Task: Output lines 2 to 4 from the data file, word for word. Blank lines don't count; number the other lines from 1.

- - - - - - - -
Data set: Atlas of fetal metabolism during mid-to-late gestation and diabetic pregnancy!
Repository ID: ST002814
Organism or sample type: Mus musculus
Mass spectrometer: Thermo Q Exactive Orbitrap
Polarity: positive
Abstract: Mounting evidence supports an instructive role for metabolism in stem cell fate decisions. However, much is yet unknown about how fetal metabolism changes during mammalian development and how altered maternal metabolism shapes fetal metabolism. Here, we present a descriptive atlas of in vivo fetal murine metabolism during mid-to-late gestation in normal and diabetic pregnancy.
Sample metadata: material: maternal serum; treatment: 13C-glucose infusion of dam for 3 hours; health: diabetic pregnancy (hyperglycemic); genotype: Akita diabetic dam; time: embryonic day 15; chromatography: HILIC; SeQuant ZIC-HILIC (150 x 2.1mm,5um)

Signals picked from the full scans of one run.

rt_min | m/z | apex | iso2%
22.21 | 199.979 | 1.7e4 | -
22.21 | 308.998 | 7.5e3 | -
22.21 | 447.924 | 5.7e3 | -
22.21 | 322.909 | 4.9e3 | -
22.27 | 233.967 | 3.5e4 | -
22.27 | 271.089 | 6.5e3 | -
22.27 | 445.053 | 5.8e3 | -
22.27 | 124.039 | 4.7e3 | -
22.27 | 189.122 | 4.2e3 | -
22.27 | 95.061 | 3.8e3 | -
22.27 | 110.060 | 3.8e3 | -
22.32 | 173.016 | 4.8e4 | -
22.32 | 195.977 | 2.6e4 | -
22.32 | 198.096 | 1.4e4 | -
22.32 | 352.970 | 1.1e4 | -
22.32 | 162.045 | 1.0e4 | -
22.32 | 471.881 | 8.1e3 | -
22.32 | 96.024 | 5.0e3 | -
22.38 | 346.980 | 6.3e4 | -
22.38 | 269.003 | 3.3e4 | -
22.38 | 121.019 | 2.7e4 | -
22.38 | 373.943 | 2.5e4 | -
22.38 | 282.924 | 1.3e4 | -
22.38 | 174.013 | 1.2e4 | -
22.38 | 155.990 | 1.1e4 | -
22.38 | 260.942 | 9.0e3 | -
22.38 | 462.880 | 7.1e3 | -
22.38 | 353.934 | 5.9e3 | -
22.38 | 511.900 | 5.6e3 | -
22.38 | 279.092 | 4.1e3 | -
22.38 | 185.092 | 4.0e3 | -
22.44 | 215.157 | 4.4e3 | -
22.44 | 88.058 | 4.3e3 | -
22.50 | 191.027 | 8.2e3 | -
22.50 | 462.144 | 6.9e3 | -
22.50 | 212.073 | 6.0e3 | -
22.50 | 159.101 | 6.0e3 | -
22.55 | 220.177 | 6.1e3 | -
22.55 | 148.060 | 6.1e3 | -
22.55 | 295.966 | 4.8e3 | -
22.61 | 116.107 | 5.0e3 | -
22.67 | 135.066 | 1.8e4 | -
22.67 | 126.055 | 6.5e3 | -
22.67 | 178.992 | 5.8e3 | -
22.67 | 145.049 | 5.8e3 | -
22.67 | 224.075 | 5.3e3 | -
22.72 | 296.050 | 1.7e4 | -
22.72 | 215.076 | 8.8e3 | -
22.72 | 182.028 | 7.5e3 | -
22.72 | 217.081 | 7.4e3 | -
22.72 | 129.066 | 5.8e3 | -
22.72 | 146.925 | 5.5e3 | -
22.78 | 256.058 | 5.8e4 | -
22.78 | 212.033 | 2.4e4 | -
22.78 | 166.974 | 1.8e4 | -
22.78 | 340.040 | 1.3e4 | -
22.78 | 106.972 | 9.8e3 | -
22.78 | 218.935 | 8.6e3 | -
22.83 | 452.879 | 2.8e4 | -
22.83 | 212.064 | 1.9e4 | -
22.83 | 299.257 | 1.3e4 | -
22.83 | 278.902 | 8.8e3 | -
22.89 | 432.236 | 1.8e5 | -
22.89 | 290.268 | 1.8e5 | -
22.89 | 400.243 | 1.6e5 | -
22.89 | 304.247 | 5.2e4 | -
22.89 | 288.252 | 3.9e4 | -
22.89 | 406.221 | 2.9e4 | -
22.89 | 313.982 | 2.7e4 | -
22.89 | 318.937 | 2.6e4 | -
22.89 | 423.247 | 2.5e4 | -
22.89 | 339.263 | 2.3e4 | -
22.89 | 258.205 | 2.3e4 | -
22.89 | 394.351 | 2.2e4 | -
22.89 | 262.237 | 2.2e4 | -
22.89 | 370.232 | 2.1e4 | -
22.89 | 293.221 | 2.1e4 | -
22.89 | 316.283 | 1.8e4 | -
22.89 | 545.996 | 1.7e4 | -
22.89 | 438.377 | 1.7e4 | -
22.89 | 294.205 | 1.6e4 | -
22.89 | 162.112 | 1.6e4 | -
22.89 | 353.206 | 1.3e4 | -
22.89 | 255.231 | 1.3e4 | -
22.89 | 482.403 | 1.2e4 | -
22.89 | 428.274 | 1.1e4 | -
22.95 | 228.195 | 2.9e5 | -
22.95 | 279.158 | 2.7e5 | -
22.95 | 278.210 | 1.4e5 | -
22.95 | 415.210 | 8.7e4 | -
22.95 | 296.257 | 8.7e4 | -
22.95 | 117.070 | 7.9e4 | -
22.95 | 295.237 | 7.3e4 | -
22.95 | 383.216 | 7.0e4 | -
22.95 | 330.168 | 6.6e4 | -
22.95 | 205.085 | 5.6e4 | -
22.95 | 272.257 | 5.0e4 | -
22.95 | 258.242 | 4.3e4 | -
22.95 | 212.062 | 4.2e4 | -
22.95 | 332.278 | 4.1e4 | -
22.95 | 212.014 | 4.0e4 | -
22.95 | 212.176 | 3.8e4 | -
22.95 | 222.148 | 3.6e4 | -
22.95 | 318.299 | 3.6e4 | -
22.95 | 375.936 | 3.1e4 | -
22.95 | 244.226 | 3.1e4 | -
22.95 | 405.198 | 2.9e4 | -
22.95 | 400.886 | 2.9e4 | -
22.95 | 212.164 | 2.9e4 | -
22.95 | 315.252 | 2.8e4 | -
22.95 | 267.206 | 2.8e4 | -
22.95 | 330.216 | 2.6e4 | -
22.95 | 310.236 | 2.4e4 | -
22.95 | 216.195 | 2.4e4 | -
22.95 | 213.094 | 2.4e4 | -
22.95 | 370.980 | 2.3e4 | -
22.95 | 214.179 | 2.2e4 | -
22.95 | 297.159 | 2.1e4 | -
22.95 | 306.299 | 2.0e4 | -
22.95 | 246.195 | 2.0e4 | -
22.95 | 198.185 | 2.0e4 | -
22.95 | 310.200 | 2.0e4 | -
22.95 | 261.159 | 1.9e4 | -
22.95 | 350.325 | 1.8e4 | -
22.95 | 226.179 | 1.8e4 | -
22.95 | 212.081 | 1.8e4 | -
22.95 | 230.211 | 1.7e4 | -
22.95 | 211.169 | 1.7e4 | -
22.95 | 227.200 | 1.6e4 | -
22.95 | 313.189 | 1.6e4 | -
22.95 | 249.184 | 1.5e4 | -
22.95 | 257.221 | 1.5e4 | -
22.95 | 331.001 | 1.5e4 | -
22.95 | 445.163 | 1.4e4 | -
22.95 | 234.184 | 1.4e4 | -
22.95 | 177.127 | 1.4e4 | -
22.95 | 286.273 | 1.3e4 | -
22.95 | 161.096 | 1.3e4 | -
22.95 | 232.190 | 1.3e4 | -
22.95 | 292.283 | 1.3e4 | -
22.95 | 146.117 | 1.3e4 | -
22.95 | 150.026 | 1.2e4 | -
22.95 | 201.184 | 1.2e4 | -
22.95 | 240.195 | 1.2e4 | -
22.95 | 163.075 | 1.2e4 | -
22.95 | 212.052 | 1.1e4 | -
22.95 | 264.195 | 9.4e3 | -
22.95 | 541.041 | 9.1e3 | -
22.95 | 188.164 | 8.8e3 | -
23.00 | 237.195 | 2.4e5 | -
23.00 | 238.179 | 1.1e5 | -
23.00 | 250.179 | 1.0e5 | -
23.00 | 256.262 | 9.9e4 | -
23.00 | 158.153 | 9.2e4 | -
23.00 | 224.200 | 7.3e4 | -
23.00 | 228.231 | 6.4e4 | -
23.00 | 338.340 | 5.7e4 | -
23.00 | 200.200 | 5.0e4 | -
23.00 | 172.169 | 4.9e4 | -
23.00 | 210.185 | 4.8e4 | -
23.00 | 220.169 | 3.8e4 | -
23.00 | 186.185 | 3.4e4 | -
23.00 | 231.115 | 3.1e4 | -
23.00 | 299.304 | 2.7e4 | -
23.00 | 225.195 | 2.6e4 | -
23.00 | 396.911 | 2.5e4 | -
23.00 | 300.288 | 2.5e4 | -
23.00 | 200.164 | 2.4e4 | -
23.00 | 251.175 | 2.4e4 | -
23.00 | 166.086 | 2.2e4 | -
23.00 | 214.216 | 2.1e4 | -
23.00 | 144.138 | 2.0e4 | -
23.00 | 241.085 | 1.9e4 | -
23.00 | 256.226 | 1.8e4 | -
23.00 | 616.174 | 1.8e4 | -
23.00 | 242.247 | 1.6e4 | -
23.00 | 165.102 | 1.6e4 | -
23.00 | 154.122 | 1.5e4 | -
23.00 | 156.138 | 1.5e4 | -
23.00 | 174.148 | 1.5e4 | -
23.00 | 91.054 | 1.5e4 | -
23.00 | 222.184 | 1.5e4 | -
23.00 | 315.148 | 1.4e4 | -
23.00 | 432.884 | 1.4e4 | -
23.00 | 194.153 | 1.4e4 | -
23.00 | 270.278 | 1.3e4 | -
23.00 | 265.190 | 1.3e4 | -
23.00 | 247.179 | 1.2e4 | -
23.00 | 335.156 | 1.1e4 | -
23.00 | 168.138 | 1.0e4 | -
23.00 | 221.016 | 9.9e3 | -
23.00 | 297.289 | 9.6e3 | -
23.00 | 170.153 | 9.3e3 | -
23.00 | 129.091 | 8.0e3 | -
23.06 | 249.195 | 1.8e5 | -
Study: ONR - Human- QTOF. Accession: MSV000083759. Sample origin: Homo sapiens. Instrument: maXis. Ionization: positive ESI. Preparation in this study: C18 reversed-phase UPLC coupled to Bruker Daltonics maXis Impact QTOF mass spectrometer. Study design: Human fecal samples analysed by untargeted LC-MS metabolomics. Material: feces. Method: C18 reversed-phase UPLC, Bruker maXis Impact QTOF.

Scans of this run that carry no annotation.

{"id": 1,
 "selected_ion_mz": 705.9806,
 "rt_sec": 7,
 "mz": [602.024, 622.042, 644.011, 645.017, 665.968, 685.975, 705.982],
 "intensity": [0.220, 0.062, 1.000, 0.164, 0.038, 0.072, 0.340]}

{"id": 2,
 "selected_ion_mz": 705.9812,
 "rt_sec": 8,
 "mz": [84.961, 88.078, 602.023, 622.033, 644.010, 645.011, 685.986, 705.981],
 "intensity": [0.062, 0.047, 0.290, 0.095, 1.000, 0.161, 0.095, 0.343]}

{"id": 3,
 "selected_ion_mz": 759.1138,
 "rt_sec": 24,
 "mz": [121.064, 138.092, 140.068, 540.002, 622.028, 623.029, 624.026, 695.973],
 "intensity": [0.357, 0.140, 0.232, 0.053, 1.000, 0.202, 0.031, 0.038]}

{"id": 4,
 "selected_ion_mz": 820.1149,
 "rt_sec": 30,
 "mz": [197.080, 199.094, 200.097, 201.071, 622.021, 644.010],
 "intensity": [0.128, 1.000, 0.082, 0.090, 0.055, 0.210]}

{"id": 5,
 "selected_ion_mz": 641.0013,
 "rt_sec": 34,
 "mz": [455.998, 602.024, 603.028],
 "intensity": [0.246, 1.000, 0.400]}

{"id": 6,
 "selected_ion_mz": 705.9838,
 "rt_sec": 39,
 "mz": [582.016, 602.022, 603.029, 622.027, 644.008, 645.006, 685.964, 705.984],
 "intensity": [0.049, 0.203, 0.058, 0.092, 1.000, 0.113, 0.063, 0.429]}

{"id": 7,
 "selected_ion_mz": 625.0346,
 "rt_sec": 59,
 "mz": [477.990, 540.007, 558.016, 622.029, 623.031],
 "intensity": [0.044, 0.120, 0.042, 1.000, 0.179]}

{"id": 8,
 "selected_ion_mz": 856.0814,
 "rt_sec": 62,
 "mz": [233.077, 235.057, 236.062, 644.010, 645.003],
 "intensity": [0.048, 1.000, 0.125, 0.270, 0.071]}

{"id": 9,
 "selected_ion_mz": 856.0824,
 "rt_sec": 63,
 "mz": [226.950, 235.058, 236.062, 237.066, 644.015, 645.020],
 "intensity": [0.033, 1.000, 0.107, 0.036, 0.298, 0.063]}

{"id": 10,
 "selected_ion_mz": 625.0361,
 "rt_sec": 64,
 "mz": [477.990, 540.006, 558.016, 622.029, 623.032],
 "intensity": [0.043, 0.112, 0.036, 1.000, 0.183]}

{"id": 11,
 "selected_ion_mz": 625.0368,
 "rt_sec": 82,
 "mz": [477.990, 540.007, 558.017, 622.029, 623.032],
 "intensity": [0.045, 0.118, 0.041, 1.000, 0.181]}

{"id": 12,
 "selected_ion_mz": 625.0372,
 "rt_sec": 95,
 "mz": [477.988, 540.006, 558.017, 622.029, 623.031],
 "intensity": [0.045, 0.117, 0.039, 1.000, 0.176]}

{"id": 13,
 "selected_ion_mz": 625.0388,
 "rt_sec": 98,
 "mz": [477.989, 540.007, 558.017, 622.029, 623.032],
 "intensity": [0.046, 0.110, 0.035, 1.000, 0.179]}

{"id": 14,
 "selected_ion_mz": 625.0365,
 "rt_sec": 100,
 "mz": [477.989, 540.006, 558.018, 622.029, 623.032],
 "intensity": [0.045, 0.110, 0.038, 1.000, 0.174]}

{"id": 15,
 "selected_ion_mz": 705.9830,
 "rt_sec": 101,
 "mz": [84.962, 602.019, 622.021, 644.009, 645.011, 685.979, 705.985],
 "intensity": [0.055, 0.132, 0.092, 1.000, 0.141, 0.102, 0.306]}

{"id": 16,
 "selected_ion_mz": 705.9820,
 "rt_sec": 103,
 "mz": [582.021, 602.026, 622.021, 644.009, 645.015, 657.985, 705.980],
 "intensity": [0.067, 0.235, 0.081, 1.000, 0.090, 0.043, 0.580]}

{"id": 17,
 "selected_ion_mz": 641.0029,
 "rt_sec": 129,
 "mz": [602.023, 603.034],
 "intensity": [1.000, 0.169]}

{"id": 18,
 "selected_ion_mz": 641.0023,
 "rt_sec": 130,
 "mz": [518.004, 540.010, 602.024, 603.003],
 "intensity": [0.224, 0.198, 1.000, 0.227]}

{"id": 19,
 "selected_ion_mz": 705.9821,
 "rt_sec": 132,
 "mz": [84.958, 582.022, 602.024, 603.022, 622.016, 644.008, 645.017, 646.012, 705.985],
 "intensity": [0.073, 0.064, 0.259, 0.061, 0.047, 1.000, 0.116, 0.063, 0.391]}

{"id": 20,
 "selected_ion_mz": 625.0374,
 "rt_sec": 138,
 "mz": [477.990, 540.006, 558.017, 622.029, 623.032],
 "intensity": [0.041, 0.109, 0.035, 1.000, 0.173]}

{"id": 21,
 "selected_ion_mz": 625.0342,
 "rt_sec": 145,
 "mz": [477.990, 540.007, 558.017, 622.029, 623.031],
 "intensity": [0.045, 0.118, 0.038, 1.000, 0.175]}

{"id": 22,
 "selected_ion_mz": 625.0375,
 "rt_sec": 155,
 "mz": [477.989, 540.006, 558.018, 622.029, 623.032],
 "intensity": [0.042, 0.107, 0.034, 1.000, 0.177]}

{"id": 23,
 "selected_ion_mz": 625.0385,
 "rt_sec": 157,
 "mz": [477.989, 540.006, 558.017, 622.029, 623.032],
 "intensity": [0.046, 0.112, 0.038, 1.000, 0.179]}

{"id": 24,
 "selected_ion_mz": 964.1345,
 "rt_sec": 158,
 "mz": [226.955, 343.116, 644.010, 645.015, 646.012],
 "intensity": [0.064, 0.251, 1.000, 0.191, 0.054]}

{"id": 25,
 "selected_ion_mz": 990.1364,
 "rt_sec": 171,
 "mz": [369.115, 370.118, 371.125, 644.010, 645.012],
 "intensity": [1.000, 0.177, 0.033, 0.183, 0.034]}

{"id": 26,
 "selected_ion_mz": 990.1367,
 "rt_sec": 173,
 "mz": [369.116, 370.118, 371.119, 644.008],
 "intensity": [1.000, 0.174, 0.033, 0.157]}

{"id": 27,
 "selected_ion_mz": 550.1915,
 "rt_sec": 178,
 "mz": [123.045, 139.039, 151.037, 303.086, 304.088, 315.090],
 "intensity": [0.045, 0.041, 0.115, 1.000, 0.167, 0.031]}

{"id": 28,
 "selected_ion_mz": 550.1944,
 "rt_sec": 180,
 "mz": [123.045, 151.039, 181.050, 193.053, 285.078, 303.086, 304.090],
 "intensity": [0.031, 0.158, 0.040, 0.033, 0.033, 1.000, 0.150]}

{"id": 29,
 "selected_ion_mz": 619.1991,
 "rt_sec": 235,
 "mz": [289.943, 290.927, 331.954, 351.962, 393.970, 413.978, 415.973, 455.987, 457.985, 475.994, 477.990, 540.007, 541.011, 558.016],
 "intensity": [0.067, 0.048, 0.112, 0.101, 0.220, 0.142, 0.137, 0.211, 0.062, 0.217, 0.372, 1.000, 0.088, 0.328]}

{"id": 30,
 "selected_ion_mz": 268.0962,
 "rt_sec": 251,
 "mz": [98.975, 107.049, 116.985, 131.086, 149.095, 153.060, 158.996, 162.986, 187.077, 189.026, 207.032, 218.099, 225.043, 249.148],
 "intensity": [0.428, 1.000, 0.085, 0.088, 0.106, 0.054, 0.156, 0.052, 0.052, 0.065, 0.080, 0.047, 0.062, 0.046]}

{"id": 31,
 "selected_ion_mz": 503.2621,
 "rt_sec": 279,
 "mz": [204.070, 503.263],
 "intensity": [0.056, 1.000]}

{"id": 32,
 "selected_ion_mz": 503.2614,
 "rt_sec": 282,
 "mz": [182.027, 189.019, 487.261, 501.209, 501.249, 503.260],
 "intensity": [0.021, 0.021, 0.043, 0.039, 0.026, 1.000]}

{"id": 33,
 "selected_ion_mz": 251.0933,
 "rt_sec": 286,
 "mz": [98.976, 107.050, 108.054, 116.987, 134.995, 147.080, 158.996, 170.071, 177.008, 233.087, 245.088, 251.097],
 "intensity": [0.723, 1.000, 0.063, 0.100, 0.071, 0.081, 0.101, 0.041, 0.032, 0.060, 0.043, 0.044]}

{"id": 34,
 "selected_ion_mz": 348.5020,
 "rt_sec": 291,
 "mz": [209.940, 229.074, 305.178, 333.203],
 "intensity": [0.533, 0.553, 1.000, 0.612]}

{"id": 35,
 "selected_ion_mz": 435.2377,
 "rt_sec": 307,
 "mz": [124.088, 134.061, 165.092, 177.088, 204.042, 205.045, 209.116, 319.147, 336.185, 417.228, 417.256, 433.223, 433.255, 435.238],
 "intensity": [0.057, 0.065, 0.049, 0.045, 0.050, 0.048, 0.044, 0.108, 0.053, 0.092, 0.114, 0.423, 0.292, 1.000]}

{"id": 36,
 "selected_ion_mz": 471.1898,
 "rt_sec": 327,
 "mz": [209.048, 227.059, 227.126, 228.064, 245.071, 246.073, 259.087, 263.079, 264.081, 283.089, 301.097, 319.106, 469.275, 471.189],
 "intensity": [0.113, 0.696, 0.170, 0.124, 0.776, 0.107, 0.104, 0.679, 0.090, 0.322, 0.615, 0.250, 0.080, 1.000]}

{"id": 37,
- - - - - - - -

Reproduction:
Repository ID: ST002814
Organism or sample type: Mus musculus
Mass spectrometer: Thermo Q Exactive Orbitrap